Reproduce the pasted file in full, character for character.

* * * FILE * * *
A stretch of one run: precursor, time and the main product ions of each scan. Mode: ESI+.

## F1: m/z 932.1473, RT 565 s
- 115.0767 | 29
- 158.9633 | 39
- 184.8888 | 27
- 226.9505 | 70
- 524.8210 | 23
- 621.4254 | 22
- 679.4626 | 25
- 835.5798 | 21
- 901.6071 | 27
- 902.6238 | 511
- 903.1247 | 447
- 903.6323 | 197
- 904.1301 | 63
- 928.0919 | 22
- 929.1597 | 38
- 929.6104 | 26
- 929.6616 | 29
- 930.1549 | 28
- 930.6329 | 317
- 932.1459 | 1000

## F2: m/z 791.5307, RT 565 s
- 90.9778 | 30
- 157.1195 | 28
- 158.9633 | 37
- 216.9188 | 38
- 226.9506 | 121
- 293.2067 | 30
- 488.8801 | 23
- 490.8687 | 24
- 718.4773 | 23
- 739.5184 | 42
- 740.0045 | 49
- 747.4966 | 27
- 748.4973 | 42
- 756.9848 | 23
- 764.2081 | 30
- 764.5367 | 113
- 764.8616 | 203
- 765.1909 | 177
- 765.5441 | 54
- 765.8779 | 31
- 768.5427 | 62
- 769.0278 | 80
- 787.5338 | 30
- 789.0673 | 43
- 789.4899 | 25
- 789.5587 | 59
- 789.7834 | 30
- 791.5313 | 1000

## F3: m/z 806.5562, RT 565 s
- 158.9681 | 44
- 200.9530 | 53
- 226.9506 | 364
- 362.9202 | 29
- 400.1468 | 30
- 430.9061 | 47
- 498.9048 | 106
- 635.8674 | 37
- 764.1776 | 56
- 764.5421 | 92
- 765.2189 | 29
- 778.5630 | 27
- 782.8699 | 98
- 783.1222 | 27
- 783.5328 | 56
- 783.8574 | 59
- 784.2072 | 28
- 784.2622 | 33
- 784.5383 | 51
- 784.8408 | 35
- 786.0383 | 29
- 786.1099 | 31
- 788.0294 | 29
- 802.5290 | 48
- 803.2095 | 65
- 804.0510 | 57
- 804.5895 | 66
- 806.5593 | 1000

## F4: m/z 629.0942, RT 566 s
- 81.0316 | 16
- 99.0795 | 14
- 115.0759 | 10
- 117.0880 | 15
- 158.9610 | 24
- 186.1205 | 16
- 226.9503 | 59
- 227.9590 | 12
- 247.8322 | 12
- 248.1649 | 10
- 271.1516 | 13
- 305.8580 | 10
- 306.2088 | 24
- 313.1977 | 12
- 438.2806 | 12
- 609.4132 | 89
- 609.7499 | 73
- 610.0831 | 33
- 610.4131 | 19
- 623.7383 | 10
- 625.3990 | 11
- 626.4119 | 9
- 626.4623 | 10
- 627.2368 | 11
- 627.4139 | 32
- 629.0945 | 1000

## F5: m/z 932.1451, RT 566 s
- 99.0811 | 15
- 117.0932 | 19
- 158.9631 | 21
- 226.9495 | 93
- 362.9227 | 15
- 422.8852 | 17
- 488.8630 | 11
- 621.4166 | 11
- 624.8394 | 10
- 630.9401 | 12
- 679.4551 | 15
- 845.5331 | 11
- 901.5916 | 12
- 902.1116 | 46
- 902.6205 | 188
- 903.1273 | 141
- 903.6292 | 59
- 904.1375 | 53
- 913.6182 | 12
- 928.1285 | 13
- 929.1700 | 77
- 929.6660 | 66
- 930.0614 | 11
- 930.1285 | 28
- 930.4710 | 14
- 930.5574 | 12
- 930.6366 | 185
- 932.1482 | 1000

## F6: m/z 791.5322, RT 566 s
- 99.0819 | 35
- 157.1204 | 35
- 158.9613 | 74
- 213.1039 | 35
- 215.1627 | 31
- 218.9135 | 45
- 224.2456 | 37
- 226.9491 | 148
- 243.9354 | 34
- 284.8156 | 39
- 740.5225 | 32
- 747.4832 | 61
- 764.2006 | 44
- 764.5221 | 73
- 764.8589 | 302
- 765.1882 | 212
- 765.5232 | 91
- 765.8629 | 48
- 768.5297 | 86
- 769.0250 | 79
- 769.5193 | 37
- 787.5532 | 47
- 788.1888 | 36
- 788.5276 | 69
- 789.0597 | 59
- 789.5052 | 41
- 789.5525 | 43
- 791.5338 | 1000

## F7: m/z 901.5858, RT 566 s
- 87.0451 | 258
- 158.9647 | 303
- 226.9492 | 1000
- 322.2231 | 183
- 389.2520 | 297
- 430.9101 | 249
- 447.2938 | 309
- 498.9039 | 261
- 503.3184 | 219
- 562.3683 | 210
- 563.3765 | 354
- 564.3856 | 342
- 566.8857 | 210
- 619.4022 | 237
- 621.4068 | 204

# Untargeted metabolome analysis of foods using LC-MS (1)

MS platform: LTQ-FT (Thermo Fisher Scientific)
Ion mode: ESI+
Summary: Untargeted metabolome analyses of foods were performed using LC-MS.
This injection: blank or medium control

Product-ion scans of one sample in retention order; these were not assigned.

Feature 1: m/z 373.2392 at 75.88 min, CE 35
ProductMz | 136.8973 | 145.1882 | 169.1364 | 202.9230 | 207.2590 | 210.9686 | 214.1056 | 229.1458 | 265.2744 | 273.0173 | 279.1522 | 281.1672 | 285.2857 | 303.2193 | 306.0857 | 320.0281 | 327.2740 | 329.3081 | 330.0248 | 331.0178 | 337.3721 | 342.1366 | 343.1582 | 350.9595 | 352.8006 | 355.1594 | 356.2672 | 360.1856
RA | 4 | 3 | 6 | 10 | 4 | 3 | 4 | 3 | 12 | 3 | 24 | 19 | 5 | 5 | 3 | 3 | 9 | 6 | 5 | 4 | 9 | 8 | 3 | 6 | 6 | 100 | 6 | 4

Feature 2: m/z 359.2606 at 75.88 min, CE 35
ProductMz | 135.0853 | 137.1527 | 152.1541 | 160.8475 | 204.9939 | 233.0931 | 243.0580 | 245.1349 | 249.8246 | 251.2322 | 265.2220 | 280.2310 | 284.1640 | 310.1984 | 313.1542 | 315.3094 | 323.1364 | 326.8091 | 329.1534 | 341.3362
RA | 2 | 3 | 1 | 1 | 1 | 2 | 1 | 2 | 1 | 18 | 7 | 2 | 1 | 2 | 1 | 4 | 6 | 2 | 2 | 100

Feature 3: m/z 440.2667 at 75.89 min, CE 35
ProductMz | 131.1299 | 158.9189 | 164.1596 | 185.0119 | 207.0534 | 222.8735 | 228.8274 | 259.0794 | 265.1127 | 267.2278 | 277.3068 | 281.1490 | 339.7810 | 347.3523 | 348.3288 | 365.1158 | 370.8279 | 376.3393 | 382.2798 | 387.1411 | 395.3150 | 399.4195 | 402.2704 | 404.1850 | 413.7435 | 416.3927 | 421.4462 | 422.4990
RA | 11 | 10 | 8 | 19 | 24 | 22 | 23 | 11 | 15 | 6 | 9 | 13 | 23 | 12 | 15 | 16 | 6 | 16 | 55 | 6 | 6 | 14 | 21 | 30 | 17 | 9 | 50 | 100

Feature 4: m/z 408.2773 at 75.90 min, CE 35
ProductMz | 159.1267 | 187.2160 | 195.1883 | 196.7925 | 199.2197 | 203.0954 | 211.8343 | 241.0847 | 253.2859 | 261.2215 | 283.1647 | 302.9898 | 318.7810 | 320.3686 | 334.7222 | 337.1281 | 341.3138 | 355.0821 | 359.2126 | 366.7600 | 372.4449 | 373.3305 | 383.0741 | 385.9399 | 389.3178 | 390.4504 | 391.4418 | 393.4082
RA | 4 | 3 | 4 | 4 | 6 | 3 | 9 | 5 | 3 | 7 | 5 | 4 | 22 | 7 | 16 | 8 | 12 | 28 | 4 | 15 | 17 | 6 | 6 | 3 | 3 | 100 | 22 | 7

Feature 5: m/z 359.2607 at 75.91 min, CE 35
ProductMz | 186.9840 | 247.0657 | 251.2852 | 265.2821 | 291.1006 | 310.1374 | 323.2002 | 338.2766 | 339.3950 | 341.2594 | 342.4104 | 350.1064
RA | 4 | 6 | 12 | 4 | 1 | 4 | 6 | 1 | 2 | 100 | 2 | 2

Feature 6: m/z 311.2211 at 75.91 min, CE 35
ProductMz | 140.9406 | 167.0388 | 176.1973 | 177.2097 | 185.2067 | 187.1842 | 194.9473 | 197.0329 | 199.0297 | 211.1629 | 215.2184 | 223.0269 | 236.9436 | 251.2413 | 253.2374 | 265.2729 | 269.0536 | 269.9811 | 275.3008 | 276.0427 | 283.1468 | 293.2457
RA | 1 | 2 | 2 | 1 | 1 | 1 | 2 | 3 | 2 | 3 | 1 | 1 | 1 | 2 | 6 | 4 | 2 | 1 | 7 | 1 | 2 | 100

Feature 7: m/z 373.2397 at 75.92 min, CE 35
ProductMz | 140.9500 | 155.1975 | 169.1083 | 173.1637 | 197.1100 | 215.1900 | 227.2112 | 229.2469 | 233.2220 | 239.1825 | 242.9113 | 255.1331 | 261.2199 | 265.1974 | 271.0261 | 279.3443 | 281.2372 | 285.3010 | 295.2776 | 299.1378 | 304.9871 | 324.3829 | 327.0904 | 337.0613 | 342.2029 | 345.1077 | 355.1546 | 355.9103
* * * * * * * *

A stretch of one run: precursor, time and the main product ions of each scan. Mode: ESI+.

## F1: m/z 932.1473, RT 565 s
- 115.0767 | 29
- 158.9633 | 39
- 184.8888 | 27
- 226.9505 | 70
- 524.8210 | 23
- 621.4254 | 22
- 679.4626 | 25
- 835.5798 | 21
- 901.6071 | 27
- 902.6238 | 511
- 903.1247 | 447
- 903.6323 | 197
- 904.1301 | 63
- 928.0919 | 22
- 929.1597 | 38
- 929.6104 | 26
- 929.6616 | 29
- 930.1549 | 28
- 930.6329 | 317
- 932.1459 | 1000

## F2: m/z 791.5307, RT 565 s
- 90.9778 | 30
- 157.1195 | 28
- 158.9633 | 37
- 216.9188 | 38
- 226.9506 | 121
- 293.2067 | 30
- 488.8801 | 23
- 490.8687 | 24
- 718.4773 | 23
- 739.5184 | 42
- 740.0045 | 49
- 747.4966 | 27
- 748.4973 | 42
- 756.9848 | 23
- 764.2081 | 30
- 764.5367 | 113
- 764.8616 | 203
- 765.1909 | 177
- 765.5441 | 54
- 765.8779 | 31
- 768.5427 | 62
- 769.0278 | 80
- 787.5338 | 30
- 789.0673 | 43
- 789.4899 | 25
- 789.5587 | 59
- 789.7834 | 30
- 791.5313 | 1000

## F3: m/z 806.5562, RT 565 s
- 158.9681 | 44
- 200.9530 | 53
- 226.9506 | 364
- 362.9202 | 29
- 400.1468 | 30
- 430.9061 | 47
- 498.9048 | 106
- 635.8674 | 37
- 764.1776 | 56
- 764.5421 | 92
- 765.2189 | 29
- 778.5630 | 27
- 782.8699 | 98
- 783.1222 | 27
- 783.5328 | 56
- 783.8574 | 59
- 784.2072 | 28
- 784.2622 | 33
- 784.5383 | 51
- 784.8408 | 35
- 786.0383 | 29
- 786.1099 | 31
- 788.0294 | 29
- 802.5290 | 48
- 803.2095 | 65
- 804.0510 | 57
- 804.5895 | 66
- 806.5593 | 1000

## F4: m/z 629.0942, RT 566 s
- 81.0316 | 16
- 99.0795 | 14
- 115.0759 | 10
- 117.0880 | 15
- 158.9610 | 24
- 186.1205 | 16
- 226.9503 | 59
- 227.9590 | 12
- 247.8322 | 12
- 248.1649 | 10
- 271.1516 | 13
- 305.8580 | 10
- 306.2088 | 24
- 313.1977 | 12
- 438.2806 | 12
- 609.4132 | 89
- 609.7499 | 73
- 610.0831 | 33
- 610.4131 | 19
- 623.7383 | 10
- 625.3990 | 11
- 626.4119 | 9
- 626.4623 | 10
- 627.2368 | 11
- 627.4139 | 32
- 629.0945 | 1000

## F5: m/z 932.1451, RT 566 s
- 99.0811 | 15
- 117.0932 | 19
- 158.9631 | 21
- 226.9495 | 93
- 362.9227 | 15
- 422.8852 | 17
- 488.8630 | 11
- 621.4166 | 11
- 624.8394 | 10
- 630.9401 | 12
- 679.4551 | 15
- 845.5331 | 11
- 901.5916 | 12
- 902.1116 | 46
- 902.6205 | 188
- 903.1273 | 141
- 903.6292 | 59
- 904.1375 | 53
- 913.6182 | 12
- 928.1285 | 13
- 929.1700 | 77
- 929.6660 | 66
- 930.0614 | 11
- 930.1285 | 28
- 930.4710 | 14
- 930.5574 | 12
- 930.6366 | 185
- 932.1482 | 1000

## F6: m/z 791.5322, RT 566 s
- 99.0819 | 35
- 157.1204 | 35
- 158.9613 | 74
- 213.1039 | 35
- 215.1627 | 31
- 218.9135 | 45
- 224.2456 | 37
- 226.9491 | 148
- 243.9354 | 34
- 284.8156 | 39
- 740.5225 | 32
- 747.4832 | 61
- 764.2006 | 44
- 764.5221 | 73
- 764.8589 | 302
- 765.1882 | 212
- 765.5232 | 91
- 765.8629 | 48
- 768.5297 | 86
- 769.0250 | 79
- 769.5193 | 37
- 787.5532 | 47
- 788.1888 | 36
- 788.5276 | 69
- 789.0597 | 59
- 789.5052 | 41
- 789.5525 | 43
- 791.5338 | 1000

## F7: m/z 901.5858, RT 566 s
- 87.0451 | 258
- 158.9647 | 303
- 226.9492 | 1000
- 322.2231 | 183
- 389.2520 | 297
- 430.9101 | 249
- 447.2938 | 309
- 498.9039 | 261
- 503.3184 | 219
- 562.3683 | 210
- 563.3765 | 354
- 564.3856 | 342
- 566.8857 | 210
- 619.4022 | 237
- 621.4068 | 204

# Untargeted metabolome analysis of foods using LC-MS (1)

MS platform: LTQ-FT (Thermo Fisher Scientific)
Ion mode: ESI+
Summary: Untargeted metabolome analyses of foods were performed using LC-MS.
This injection: blank or medium control

Product-ion scans of one sample in retention order; these were not assigned.

Feature 1: m/z 373.2392 at 75.88 min, CE 35
ProductMz | 136.8973 | 145.1882 | 169.1364 | 202.9230 | 207.2590 | 210.9686 | 214.1056 | 229.1458 | 265.2744 | 273.0173 | 279.1522 | 281.1672 | 285.2857 | 303.2193 | 306.0857 | 320.0281 | 327.2740 | 329.3081 | 330.0248 | 331.0178 | 337.3721 | 342.1366 | 343.1582 | 350.9595 | 352.8006 | 355.1594 | 356.2672 | 360.1856
RA | 4 | 3 | 6 | 10 | 4 | 3 | 4 | 3 | 12 | 3 | 24 | 19 | 5 | 5 | 3 | 3 | 9 | 6 | 5 | 4 | 9 | 8 | 3 | 6 | 6 | 100 | 6 | 4

Feature 2: m/z 359.2606 at 75.88 min, CE 35
ProductMz | 135.0853 | 137.1527 | 152.1541 | 160.8475 | 204.9939 | 233.0931 | 243.0580 | 245.1349 | 249.8246 | 251.2322 | 265.2220 | 280.2310 | 284.1640 | 310.1984 | 313.1542 | 315.3094 | 323.1364 | 326.8091 | 329.1534 | 341.3362
RA | 2 | 3 | 1 | 1 | 1 | 2 | 1 | 2 | 1 | 18 | 7 | 2 | 1 | 2 | 1 | 4 | 6 | 2 | 2 | 100

Feature 3: m/z 440.2667 at 75.89 min, CE 35
ProductMz | 131.1299 | 158.9189 | 164.1596 | 185.0119 | 207.0534 | 222.8735 | 228.8274 | 259.0794 | 265.1127 | 267.2278 | 277.3068 | 281.1490 | 339.7810 | 347.3523 | 348.3288 | 365.1158 | 370.8279 | 376.3393 | 382.2798 | 387.1411 | 395.3150 | 399.4195 | 402.2704 | 404.1850 | 413.7435 | 416.3927 | 421.4462 | 422.4990
RA | 11 | 10 | 8 | 19 | 24 | 22 | 23 | 11 | 15 | 6 | 9 | 13 | 23 | 12 | 15 | 16 | 6 | 16 | 55 | 6 | 6 | 14 | 21 | 30 | 17 | 9 | 50 | 100

Feature 4: m/z 408.2773 at 75.90 min, CE 35
ProductMz | 159.1267 | 187.2160 | 195.1883 | 196.7925 | 199.2197 | 203.0954 | 211.8343 | 241.0847 | 253.2859 | 261.2215 | 283.1647 | 302.9898 | 318.7810 | 320.3686 | 334.7222 | 337.1281 | 341.3138 | 355.0821 | 359.2126 | 366.7600 | 372.4449 | 373.3305 | 383.0741 | 385.9399 | 389.3178 | 390.4504 | 391.4418 | 393.4082
RA | 4 | 3 | 4 | 4 | 6 | 3 | 9 | 5 | 3 | 7 | 5 | 4 | 22 | 7 | 16 | 8 | 12 | 28 | 4 | 15 | 17 | 6 | 6 | 3 | 3 | 100 | 22 | 7

Feature 5: m/z 359.2607 at 75.91 min, CE 35
ProductMz | 186.9840 | 247.0657 | 251.2852 | 265.2821 | 291.1006 | 310.1374 | 323.2002 | 338.2766 | 339.3950 | 341.2594 | 342.4104 | 350.1064
RA | 4 | 6 | 12 | 4 | 1 | 4 | 6 | 1 | 2 | 100 | 2 | 2

Feature 6: m/z 311.2211 at 75.91 min, CE 35
ProductMz | 140.9406 | 167.0388 | 176.1973 | 177.2097 | 185.2067 | 187.1842 | 194.9473 | 197.0329 | 199.0297 | 211.1629 | 215.2184 | 223.0269 | 236.9436 | 251.2413 | 253.2374 | 265.2729 | 269.0536 | 269.9811 | 275.3008 | 276.0427 | 283.1468 | 293.2457
RA | 1 | 2 | 2 | 1 | 1 | 1 | 2 | 3 | 2 | 3 | 1 | 1 | 1 | 2 | 6 | 4 | 2 | 1 | 7 | 1 | 2 | 100

Feature 7: m/z 373.2397 at 75.92 min, CE 35
ProductMz | 140.9500 | 155.1975 | 169.1083 | 173.1637 | 197.1100 | 215.1900 | 227.2112 | 229.2469 | 233.2220 | 239.1825 | 242.9113 | 255.1331 | 261.2199 | 265.1974 | 271.0261 | 279.3443 | 281.2372 | 285.3010 | 295.2776 | 299.1378 | 304.9871 | 324.3829 | 327.0904 | 337.0613 | 342.2029 | 345.1077 | 355.1546 | 355.9103